The Deep Impact mission seems to have produced an impact crash beyond the expectations, but not the hopes, of the science team. "Obviously it was a very big impact, presumably we have a large crater," said a weary but triumphant Principal Investigator A'Hearn.
This video was assembled from 36 images taken by the impactor's camera, and twelve taken by the flyby spacecraft's camera.
A'Hearn was not ready to report many science results, but he could say the following: "The closeup images from the impactor targeting sensor have a scale of about 7 meters [25 feet] per pixel. We've gotten the highest resolution images of a comet ever. The impactor was perfect. The flyby instruments also worked beautifully. We got tremendous spectra, really strong spectral features, and great thermal spectra. The flight team has just completed most of its work, we are just starting our work now. Interpreting the ejecta cone is going to take a bit of time. There is lots of structure in it that is of interest to interpreting the nature of the comet. I look forward to the wealth of data that will take me to retirement."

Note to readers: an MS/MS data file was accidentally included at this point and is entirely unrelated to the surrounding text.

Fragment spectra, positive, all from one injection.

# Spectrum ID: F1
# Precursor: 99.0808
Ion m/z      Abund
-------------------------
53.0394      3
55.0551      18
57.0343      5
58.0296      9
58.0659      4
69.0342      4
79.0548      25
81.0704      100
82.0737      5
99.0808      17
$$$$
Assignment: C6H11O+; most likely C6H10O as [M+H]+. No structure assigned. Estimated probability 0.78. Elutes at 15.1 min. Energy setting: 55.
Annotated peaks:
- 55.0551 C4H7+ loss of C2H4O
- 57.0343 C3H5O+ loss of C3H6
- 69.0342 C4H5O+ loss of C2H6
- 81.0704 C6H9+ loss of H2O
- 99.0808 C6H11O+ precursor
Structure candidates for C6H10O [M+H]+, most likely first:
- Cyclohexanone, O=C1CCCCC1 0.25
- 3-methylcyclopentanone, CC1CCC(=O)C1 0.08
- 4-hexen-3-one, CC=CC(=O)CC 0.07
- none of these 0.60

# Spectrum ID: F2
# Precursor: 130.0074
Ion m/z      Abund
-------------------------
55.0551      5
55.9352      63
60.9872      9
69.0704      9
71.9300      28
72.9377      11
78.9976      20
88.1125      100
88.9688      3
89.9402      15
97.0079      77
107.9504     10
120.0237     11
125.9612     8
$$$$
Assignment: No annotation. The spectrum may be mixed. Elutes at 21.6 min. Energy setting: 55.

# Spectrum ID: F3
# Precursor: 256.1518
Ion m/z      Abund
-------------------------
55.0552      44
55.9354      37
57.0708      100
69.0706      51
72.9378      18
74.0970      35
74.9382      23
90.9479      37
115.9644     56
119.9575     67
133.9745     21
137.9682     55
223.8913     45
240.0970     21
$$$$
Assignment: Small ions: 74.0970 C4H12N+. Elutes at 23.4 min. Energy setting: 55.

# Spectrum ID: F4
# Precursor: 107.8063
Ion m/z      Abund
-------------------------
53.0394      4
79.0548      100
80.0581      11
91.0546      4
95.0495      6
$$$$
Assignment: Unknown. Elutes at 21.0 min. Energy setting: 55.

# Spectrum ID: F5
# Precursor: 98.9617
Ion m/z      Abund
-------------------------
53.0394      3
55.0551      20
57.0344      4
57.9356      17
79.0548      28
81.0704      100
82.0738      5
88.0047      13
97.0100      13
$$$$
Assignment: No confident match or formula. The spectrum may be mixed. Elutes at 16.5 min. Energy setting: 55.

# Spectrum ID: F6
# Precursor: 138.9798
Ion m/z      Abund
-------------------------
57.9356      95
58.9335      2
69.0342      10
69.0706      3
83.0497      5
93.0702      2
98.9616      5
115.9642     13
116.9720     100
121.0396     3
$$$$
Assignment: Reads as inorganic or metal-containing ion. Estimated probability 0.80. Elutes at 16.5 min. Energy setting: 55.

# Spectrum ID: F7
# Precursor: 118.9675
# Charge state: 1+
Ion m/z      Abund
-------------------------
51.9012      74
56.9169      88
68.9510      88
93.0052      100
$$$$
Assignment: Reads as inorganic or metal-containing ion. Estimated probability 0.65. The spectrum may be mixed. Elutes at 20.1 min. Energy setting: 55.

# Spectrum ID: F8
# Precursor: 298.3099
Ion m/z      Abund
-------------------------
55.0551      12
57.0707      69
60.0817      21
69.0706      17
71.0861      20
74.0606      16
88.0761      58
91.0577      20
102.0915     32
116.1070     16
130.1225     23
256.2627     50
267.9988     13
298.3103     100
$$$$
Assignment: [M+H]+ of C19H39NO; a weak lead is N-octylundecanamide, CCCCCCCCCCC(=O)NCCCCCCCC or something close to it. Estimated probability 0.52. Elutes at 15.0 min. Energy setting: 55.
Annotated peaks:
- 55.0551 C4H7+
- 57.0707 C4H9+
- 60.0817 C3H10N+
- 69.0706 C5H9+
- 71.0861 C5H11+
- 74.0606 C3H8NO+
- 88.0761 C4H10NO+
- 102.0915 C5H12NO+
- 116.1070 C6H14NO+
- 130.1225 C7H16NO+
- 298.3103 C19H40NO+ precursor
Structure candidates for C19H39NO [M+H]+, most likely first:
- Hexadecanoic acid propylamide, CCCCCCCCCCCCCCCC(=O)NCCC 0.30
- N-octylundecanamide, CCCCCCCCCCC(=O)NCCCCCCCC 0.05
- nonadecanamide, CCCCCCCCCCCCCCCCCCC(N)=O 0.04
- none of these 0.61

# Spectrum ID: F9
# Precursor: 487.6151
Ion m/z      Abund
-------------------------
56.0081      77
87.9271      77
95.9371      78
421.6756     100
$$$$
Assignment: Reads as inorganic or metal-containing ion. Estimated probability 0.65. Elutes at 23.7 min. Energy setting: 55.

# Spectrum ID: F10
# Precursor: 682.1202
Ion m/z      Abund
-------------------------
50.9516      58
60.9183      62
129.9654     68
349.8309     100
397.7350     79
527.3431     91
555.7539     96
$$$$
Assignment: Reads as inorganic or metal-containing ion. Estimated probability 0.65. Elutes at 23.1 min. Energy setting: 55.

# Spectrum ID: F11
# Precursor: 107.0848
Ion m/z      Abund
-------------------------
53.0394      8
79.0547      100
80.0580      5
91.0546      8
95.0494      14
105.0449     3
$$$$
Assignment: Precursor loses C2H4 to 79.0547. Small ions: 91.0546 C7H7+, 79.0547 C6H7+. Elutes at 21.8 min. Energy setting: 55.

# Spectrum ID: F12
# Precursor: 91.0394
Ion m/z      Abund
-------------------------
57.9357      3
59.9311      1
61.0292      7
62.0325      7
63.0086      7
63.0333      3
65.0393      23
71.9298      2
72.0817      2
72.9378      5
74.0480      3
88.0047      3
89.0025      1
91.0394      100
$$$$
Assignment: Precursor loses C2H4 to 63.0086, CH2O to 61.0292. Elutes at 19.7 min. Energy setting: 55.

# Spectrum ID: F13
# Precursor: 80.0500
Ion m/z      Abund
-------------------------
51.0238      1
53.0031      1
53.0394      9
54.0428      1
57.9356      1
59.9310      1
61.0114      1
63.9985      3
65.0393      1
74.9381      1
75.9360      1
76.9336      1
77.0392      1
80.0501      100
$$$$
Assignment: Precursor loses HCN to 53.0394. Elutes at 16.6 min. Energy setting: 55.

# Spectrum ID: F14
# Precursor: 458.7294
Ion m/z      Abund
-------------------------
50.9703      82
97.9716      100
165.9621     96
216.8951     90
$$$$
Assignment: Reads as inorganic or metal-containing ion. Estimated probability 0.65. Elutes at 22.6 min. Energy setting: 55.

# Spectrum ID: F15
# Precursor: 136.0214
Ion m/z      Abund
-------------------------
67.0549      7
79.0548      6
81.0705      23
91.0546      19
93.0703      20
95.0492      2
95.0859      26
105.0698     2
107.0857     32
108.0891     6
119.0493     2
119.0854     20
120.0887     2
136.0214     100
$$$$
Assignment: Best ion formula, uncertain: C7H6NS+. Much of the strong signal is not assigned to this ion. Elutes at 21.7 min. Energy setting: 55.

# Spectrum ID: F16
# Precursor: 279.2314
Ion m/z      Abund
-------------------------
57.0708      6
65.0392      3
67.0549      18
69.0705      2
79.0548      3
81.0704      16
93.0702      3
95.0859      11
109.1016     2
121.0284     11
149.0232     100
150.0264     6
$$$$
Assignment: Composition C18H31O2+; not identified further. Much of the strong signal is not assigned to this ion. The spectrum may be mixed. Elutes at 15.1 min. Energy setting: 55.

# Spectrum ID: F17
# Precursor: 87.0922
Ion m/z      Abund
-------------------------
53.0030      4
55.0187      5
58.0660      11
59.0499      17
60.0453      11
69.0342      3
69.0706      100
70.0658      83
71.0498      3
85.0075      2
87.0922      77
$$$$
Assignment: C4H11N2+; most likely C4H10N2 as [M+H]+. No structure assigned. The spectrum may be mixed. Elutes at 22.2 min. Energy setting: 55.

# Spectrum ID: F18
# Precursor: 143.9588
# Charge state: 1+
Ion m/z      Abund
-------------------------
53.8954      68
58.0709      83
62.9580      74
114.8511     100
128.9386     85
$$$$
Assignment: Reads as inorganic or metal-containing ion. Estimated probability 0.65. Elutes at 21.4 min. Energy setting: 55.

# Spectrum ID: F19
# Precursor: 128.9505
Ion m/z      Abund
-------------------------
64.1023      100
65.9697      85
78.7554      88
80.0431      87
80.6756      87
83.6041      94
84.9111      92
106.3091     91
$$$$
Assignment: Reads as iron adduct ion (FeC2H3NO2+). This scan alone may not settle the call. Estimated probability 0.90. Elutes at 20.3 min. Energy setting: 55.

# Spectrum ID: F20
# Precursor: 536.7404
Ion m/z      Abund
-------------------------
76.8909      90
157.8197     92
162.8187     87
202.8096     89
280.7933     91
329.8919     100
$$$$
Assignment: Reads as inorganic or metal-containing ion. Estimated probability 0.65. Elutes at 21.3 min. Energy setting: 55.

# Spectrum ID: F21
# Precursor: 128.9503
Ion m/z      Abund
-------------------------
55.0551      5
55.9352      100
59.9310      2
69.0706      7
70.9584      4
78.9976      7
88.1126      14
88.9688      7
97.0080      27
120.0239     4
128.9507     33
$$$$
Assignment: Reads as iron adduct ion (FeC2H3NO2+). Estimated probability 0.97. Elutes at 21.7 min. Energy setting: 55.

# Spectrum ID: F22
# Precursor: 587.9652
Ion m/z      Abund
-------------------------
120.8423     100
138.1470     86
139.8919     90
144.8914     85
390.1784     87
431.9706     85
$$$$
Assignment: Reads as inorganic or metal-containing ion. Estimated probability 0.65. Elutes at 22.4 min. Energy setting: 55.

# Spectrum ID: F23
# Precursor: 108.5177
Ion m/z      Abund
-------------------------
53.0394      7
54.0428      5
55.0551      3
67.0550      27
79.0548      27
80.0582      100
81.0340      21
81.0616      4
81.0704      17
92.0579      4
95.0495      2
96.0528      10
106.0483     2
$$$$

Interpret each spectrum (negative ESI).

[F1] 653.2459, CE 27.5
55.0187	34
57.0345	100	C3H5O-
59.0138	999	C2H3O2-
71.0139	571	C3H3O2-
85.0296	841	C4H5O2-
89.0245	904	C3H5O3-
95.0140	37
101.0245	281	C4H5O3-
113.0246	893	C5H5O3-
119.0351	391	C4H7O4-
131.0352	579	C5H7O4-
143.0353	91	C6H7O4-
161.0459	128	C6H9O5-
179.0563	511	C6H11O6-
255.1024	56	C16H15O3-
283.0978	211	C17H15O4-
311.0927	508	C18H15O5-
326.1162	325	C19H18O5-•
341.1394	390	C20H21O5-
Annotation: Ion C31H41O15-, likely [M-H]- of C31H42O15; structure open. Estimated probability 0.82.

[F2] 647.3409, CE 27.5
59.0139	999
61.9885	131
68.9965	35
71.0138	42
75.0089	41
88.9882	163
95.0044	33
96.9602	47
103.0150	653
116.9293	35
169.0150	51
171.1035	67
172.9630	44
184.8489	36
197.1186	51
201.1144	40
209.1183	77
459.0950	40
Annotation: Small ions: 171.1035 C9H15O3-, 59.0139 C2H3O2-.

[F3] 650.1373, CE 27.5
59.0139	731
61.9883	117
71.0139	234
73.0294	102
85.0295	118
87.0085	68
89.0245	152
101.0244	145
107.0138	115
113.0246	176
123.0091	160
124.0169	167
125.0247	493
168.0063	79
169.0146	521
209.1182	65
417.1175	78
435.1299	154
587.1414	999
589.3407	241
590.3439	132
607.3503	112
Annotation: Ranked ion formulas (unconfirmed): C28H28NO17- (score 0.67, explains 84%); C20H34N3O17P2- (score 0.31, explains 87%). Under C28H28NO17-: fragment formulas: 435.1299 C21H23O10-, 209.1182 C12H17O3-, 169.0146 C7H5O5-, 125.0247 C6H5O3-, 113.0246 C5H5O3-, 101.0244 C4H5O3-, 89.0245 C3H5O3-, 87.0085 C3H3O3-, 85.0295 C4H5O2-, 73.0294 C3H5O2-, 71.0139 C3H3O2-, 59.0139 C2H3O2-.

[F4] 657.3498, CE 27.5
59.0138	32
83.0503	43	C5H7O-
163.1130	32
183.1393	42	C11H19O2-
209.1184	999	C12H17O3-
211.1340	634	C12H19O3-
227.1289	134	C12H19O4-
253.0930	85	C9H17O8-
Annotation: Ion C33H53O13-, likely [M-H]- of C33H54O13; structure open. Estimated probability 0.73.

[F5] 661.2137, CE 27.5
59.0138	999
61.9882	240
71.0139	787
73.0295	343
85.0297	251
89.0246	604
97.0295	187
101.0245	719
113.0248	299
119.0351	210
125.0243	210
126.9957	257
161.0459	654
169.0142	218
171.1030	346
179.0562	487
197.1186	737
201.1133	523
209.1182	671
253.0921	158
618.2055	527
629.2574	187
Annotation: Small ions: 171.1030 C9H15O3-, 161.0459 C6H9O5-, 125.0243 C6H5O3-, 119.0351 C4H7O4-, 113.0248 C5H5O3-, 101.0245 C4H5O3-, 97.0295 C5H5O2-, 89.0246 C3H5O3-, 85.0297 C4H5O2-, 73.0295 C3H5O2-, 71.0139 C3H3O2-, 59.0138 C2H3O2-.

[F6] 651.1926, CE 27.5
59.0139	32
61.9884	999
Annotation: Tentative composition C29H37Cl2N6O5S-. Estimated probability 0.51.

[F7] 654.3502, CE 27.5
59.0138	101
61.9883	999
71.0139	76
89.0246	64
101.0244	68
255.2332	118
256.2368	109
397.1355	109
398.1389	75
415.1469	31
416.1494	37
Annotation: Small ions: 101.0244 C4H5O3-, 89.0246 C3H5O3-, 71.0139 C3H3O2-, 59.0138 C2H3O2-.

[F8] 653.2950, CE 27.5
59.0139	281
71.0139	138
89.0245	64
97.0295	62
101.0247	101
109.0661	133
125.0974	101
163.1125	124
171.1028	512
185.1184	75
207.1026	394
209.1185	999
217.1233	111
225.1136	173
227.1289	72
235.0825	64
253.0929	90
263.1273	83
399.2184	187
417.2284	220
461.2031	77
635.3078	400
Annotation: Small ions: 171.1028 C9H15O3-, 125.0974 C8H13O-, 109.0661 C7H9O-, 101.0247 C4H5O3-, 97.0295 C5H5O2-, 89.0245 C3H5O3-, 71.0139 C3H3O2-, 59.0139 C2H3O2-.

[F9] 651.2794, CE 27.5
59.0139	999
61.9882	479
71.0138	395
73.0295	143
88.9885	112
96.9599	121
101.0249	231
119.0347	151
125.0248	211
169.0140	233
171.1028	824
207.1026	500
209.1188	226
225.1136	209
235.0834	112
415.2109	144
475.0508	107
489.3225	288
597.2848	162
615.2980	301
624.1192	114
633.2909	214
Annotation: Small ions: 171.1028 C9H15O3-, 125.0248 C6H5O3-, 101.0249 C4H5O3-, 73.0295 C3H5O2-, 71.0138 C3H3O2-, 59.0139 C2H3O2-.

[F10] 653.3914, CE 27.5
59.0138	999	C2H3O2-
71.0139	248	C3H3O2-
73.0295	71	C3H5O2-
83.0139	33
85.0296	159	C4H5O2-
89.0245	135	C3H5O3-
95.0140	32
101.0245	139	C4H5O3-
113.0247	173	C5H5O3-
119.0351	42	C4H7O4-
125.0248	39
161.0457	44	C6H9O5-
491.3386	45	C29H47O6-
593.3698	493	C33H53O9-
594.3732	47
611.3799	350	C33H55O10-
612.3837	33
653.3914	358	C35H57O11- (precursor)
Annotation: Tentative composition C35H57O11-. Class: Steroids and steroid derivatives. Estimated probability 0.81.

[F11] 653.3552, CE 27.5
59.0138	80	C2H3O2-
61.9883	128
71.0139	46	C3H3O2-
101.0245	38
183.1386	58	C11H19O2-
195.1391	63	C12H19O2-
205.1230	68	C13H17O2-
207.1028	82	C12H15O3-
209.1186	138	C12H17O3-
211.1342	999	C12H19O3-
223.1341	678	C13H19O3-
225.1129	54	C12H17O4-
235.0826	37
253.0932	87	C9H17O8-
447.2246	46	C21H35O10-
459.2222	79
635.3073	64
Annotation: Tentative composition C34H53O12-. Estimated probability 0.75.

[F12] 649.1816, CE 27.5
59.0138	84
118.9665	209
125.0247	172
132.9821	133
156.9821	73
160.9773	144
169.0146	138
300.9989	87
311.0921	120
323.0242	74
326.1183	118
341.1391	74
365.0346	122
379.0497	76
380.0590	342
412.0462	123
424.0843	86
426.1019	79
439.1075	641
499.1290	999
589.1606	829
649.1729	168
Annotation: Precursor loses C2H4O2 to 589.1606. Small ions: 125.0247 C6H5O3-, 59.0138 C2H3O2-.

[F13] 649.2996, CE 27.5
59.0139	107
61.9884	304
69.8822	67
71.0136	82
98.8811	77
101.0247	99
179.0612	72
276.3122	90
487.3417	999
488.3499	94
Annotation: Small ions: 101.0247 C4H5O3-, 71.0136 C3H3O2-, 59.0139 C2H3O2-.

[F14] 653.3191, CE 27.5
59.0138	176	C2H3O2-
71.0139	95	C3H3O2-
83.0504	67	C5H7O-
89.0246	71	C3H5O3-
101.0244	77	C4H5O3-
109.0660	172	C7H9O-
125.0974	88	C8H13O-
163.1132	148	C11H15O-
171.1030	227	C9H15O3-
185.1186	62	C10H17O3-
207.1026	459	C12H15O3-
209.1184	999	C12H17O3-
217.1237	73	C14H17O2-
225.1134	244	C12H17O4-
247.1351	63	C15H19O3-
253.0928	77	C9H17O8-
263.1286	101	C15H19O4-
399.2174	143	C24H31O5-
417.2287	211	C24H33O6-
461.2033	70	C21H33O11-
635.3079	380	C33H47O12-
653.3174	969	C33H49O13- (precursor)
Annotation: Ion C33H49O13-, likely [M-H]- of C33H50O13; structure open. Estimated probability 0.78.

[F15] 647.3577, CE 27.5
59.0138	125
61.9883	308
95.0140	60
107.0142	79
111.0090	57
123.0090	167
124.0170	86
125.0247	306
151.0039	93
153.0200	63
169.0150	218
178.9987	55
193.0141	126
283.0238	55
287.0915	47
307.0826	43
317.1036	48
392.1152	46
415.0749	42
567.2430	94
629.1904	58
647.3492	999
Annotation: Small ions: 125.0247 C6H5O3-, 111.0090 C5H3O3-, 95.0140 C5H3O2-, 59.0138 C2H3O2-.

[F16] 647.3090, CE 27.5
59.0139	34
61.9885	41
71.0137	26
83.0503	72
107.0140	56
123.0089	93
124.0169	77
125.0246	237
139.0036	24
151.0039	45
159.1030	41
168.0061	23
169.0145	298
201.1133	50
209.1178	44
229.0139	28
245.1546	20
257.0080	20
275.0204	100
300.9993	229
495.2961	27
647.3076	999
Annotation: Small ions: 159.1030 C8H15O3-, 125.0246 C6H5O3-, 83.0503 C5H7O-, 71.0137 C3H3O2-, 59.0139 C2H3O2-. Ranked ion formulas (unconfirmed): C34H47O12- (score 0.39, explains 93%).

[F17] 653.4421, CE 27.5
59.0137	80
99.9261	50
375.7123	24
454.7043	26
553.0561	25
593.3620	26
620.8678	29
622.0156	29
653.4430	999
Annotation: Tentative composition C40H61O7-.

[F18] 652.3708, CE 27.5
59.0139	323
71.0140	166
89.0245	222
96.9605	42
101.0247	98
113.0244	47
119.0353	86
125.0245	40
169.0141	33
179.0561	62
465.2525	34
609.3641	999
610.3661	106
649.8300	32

Following the impact, the flyby craft had a perilous passage through the comet's coma, but it appears to have passed that trial with flying colors as well. "The flyby craft is doing great. It came out of shield mode with not a bit of damage," reported Keyur Patel, Deep Impact Deputy Project Manager.
A'Hearn promised that the results of the mission would only get better. "As we were sending the images off to be prepared for this press briefing we were of course still watching the images coming down. There are many more spectacular images yet to be revealed."
The next press breifing is scheduled for later this morning, at 11:00 PDT (18:00 UTC).